Plan for the Week

Plan for the Week

May 17, 2022

Print / Read as PDF

In this week’s letter, I believe that we have enough meat on the bone to address a few of the different issues that have been plaguing markets and set up a road map for an investor going forward. I want to first break down what has been important, second how these issues integrate with each other in directing markets and lastly give some input on what we are experiencing at this moment and what we could possibly expect going forward.

To begin with, we have an extremely frictional and different set of circumstances in place with our domestic economy and the international economy. We are forced to deal with these frictional issues in the normal course of our lives as well as in our investments. These are the most critical negative issues we are dealing with:

Domestic Issues

  • Very strong earnings growth. Still, we have earnings increasing due to efficiencies, lack of inventories, and a lag in employment costs even though we have full employment. You will see these below in the dashboard illustration.
  • Fed raising interest rates. Today, due to social media and normal news media; in print, internet, radio, and television, there is nowhere to hide. We know that Powell wants to squash inflation, and we know he is behind the curve in doing so. Yet, he has been talking this up since last September and the bond market has already adjusted. So, when he finally acts, it is sort of a foregone conclusion. He continues to tell us what his forward actions are going to be.
  • Escalating prices remain in housing, energy, and food. Clearly, prices are rising in many more places, yet these are the biggest ones felt by virtually anyone. There are a variety of reasons, but the point is that when these prices spike, there are shockwaves that result.
  • The $5 Trillion golf ball in the snake. The biggest issue is all the capital surplus that was infused into our system over the time since the financial crisis. The sheer magnitude of its size is an exercise that just has to be passed through the system. If you look at the economy (the snake), you can see the golf ball (the huge amount of money supply), but it just takes time to digest.
  • Current administration is continuing to pressure the petroleum industry with regulations that are hindering our ability to meet our internal demand thereby keeping prices high in every aspect of energy consumption. This is being accentuated even more by the restrictions being placed on the importation of Russian energy from a variety of countries.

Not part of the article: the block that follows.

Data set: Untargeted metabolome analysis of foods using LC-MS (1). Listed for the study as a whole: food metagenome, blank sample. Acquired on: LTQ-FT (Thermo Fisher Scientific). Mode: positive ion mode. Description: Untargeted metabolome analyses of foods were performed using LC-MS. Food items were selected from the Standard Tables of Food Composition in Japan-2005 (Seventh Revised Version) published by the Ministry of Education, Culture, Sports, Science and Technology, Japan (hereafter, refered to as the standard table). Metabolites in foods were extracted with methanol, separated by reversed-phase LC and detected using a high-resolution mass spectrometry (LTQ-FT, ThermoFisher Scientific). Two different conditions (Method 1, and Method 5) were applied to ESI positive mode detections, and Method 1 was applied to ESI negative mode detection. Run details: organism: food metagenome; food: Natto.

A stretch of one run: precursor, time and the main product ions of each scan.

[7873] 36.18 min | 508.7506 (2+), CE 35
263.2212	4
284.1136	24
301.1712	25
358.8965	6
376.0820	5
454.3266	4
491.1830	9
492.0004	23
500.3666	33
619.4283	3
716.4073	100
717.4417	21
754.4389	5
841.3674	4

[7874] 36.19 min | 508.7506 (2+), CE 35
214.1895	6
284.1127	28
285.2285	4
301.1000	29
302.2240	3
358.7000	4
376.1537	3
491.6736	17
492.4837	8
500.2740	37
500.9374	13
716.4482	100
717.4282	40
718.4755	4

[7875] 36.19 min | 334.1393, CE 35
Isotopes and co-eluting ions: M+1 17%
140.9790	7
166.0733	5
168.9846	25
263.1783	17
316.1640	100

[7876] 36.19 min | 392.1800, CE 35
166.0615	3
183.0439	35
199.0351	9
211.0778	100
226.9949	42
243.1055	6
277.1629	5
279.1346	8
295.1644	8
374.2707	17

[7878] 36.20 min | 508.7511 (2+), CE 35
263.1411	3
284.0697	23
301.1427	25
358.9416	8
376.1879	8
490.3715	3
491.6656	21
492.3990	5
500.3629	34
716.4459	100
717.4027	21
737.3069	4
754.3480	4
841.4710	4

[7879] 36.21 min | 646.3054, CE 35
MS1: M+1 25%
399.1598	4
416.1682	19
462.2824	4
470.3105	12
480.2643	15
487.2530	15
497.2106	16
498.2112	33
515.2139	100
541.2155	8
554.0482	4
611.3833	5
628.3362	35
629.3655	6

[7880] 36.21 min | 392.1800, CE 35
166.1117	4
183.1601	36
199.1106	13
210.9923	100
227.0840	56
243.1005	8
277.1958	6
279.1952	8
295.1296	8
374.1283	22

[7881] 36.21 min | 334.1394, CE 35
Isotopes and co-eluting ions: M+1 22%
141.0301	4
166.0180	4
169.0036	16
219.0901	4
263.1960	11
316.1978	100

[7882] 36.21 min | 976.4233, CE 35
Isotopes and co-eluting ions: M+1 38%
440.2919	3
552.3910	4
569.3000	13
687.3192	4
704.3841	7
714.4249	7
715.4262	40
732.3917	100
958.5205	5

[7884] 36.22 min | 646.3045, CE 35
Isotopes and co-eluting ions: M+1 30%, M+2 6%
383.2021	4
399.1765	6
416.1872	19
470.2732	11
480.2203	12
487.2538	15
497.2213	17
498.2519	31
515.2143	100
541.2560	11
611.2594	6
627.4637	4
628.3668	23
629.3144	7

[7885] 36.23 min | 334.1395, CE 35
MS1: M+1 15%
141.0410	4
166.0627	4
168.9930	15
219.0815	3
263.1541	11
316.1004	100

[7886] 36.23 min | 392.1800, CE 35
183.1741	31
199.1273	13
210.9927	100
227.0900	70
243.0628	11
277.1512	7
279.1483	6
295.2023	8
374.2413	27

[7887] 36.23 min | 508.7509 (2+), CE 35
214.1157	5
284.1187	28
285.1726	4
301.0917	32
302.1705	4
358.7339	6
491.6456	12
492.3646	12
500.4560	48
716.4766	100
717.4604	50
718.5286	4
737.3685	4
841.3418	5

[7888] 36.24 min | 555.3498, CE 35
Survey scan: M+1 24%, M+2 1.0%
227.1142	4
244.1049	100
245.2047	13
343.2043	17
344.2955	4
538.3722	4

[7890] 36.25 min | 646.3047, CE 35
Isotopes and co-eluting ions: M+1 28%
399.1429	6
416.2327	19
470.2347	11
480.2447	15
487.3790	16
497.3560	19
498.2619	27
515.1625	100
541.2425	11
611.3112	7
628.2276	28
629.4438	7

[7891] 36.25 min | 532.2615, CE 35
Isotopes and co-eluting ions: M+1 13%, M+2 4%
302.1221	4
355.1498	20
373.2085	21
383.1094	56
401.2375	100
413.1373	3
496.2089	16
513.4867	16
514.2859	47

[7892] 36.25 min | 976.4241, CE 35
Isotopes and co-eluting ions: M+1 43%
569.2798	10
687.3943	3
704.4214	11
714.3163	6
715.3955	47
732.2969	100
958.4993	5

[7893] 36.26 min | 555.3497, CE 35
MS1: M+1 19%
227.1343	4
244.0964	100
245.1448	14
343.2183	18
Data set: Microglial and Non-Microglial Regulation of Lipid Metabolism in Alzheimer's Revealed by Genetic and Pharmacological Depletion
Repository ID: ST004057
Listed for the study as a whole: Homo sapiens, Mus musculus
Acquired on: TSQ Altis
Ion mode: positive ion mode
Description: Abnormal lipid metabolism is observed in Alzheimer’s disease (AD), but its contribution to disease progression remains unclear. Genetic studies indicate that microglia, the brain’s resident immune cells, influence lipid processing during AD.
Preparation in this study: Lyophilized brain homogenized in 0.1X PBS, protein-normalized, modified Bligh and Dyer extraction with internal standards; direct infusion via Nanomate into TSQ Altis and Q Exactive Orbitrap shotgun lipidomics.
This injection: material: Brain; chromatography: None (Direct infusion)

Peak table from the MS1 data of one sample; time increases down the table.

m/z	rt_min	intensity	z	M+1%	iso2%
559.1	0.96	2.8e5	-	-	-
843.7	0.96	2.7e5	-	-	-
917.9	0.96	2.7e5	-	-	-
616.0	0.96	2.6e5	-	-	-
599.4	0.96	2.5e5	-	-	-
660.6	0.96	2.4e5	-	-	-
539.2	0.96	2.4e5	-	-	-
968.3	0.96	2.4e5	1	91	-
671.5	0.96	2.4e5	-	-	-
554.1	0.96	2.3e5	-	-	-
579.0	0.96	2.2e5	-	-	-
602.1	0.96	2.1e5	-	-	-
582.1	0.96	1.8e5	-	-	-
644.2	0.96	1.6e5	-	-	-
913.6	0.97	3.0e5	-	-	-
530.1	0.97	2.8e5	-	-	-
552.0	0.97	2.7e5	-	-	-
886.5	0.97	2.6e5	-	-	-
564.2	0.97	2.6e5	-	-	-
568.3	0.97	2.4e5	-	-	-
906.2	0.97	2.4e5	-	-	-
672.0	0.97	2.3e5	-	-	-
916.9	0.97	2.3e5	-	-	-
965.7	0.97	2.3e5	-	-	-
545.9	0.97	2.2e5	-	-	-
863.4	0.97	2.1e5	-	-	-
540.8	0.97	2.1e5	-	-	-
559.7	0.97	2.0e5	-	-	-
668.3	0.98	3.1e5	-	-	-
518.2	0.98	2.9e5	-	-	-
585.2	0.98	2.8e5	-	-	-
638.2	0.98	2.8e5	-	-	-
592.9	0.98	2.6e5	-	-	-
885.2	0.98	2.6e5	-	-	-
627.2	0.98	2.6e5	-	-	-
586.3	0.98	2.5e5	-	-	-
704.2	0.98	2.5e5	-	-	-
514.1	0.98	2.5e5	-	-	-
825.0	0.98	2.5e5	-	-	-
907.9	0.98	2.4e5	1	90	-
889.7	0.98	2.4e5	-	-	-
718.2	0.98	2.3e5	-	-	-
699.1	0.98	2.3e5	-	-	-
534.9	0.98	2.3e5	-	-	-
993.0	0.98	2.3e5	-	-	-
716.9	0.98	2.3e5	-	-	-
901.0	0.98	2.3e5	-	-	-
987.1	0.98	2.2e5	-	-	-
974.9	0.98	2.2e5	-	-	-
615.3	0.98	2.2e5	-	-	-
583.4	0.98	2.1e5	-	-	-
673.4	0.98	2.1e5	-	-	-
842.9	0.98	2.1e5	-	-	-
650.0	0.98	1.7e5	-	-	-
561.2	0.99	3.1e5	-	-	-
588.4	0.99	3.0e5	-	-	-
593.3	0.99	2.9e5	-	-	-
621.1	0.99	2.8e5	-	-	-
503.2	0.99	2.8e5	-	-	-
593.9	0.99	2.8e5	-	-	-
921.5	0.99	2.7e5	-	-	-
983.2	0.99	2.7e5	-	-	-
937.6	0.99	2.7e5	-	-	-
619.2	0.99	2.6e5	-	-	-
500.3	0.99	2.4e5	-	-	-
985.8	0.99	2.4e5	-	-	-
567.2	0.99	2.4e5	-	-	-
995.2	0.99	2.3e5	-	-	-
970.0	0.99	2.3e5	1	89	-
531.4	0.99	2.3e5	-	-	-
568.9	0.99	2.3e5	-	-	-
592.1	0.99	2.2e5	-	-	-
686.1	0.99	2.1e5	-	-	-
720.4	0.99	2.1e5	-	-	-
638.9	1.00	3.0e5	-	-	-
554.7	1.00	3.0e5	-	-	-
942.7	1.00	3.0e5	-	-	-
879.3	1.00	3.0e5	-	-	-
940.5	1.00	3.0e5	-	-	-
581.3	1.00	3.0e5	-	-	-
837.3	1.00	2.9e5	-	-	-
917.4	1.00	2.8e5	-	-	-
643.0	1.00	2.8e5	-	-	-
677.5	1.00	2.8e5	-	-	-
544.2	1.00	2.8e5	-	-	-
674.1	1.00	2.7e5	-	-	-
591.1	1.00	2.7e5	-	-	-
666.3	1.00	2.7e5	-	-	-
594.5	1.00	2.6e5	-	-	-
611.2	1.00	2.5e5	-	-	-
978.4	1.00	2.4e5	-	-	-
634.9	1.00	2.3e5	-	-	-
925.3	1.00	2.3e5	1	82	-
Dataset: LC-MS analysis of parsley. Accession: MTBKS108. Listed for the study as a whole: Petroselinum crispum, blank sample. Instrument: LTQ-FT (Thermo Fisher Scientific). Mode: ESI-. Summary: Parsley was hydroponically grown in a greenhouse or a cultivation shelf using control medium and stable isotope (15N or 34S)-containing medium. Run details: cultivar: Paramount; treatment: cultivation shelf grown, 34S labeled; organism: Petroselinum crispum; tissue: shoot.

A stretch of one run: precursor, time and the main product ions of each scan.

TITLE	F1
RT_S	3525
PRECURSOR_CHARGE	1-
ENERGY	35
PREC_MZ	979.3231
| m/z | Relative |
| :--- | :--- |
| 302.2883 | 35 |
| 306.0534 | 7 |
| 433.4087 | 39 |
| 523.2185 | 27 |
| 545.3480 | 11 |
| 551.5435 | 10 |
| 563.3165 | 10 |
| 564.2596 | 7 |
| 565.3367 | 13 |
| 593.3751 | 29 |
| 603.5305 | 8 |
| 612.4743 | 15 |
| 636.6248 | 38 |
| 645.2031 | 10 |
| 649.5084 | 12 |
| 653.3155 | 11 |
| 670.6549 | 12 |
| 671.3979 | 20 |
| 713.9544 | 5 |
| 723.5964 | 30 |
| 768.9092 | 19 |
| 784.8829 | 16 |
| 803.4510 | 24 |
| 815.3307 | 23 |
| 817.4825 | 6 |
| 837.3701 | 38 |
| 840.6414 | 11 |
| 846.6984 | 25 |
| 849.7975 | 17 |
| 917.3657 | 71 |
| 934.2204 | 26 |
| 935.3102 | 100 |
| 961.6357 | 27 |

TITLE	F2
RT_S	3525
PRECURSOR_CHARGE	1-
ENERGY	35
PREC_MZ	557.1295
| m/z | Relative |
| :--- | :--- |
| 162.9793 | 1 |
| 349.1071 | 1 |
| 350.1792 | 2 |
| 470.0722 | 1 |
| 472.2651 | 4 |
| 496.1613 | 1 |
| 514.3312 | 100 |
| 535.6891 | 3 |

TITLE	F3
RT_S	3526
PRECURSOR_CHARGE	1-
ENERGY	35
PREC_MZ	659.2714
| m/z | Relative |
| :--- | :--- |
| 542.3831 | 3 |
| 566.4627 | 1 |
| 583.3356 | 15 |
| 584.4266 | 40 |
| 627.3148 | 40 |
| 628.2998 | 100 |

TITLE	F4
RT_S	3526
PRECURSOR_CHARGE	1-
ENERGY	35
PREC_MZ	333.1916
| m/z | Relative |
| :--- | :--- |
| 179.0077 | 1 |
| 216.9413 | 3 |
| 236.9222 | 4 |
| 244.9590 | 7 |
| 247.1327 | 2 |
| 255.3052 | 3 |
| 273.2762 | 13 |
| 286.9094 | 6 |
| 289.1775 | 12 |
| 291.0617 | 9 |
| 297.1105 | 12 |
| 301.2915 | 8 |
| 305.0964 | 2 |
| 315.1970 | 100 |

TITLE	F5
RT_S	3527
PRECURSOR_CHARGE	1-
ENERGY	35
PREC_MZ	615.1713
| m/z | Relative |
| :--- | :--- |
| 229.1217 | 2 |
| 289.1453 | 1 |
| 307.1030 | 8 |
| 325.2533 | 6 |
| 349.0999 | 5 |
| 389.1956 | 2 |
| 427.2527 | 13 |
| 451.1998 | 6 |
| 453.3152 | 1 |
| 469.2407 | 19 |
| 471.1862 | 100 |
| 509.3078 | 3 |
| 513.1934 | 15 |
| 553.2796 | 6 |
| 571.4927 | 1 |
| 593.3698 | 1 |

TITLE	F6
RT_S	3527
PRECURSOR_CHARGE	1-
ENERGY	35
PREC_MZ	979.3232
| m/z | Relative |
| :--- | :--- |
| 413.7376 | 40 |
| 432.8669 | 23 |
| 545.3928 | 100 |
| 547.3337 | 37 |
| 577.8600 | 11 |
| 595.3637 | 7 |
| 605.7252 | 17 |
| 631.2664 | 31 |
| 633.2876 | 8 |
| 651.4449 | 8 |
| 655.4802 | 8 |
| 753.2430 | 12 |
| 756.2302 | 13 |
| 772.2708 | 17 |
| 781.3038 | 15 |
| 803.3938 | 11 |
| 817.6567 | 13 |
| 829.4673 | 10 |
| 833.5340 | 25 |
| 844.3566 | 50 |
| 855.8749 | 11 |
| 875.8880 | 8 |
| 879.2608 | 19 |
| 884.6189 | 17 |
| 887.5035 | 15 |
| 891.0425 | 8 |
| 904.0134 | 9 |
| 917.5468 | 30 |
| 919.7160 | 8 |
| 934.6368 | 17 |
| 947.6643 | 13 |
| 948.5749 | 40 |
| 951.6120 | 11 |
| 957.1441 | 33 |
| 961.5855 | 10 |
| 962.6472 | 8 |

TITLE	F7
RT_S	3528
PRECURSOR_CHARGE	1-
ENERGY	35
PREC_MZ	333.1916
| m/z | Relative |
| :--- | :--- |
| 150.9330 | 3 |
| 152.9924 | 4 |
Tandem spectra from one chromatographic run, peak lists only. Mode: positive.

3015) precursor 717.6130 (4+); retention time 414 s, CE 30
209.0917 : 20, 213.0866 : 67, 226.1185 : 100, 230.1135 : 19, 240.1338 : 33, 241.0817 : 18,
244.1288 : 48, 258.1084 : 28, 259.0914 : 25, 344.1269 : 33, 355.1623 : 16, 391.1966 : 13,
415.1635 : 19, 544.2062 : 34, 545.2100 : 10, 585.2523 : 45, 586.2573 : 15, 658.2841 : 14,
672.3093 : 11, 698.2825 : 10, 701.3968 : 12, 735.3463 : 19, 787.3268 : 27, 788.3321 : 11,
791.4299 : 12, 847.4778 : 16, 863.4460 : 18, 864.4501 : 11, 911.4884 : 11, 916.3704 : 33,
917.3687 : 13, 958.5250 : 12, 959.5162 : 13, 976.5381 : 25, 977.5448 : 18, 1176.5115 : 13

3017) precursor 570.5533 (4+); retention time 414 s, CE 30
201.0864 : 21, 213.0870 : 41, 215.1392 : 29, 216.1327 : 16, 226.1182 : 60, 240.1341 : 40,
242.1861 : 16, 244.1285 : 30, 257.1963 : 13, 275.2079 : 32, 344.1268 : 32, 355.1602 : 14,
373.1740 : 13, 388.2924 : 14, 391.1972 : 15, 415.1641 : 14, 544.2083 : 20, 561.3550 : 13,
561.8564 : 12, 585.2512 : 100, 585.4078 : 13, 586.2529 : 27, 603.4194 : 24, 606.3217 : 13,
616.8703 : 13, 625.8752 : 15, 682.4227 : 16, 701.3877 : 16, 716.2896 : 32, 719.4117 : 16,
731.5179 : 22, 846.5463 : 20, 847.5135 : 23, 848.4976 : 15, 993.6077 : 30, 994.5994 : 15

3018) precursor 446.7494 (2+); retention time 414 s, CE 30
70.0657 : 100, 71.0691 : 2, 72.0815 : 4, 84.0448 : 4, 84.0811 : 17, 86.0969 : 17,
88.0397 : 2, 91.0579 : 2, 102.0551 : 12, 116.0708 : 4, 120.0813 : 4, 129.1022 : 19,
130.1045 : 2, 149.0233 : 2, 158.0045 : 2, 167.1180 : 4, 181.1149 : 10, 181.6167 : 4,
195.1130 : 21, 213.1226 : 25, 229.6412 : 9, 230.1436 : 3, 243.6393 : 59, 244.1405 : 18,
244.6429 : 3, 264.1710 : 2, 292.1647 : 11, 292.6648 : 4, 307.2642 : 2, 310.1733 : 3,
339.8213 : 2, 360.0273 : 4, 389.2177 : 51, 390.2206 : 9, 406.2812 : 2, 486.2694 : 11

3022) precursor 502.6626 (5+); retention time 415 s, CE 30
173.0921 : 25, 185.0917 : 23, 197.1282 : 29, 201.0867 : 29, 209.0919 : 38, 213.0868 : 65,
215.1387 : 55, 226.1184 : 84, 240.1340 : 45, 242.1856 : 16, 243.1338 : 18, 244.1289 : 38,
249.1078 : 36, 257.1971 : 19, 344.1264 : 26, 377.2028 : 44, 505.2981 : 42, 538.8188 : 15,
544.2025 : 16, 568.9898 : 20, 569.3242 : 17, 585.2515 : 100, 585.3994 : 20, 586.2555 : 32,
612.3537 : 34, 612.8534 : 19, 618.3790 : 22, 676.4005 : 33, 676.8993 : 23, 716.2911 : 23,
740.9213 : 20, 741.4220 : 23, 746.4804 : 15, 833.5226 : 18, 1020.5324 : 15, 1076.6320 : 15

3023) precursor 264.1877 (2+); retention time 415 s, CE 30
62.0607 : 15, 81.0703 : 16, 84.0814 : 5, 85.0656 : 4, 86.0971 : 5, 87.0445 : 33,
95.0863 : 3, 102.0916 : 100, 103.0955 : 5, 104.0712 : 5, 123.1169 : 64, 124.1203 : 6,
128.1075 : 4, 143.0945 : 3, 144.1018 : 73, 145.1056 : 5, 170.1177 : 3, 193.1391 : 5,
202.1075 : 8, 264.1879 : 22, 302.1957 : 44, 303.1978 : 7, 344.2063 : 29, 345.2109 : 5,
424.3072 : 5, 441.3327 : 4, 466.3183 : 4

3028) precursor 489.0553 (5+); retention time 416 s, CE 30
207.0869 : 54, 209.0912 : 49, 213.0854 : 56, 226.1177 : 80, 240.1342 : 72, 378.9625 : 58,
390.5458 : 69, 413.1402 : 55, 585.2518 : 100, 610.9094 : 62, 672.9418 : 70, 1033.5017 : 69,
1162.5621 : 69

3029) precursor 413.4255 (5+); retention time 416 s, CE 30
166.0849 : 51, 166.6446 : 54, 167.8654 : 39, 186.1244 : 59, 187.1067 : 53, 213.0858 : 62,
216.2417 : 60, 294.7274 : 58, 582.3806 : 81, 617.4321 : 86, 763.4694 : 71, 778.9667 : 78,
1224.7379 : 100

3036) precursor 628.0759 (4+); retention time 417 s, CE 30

International Issues

  • China Supply Chain. The world needs what its industrial community manufactures, and there is nothing coming. This causes shortages which raises prices.
  • Russia / Ukraine war. The European Union needs what comes out of Ukraine in the form of food and energy. These have all but shut down so with the shortages come price spikes due to normal demand. When it is sensed that supply is constrained, the natural action is to increase ordering so that a surplus can be created to fulfill basic needs during a period of production problems.
  • Food riots in Iraq, Indonesia, and Sri Lanka. Along with this, India is discontinuing wheat exports to meet their population’s demand.

When prices go up along with inflation at the production level, it tends to have a negative effect on general equity prices. Why? Because the cost to run a business is increased yet when there isn’t an equal or rising level of the economy to go along with it, there is a negative growth rate on revenues and earnings. So, we have the Fed raising rates (increasing cost to do everything), inflation due to the above-mentioned international issues plus increased demand due to the golf ball in the snake mentioned above, and higher prices without higher profits ensue. The net result is a general market pullback.

Now we get to the interesting part, how much of a pullback? I will answer this in several different points below.

The Fear & Greed Index puts this market at a point of extreme fear. Virtually every measure available, measured against previous declines- going back to the 1950s tells us we are pretty darn washed out.

My own indicator that I update daily shows much the same. The pink line is the S&P 500, and the blue line is my indicator. The squiggly red lines I point out the lows in my cumulative number which in every case marks the low points in the S&P 500. As can be seen in the lower right, my blue line has reached a point where it seldom goes and does not stay for very long, ever, since I began recording my data back in 2003.

How exactly have earnings been in the most recent reporting season? Although this is backward-looking, it also reflects what companies are telling the public about their future expectations. And these are still positive numbers. This would tend to infer that yes, we have been digesting, but that the positive direction of the US economy is still in place.

The next point is how far we have come down relative to where we started. As all can recall, the last major decline that was experienced was in March of 2020 in the throes of the COVID epidemic. We rallied out of that chasm and went to a new high at the beginning of this year. Since then, we have experienced a give-back, of quite painful proportions, yet still a normal Fibonacci, 38.2% pullback. Again, THIS IS A NORMAL PULLBACK.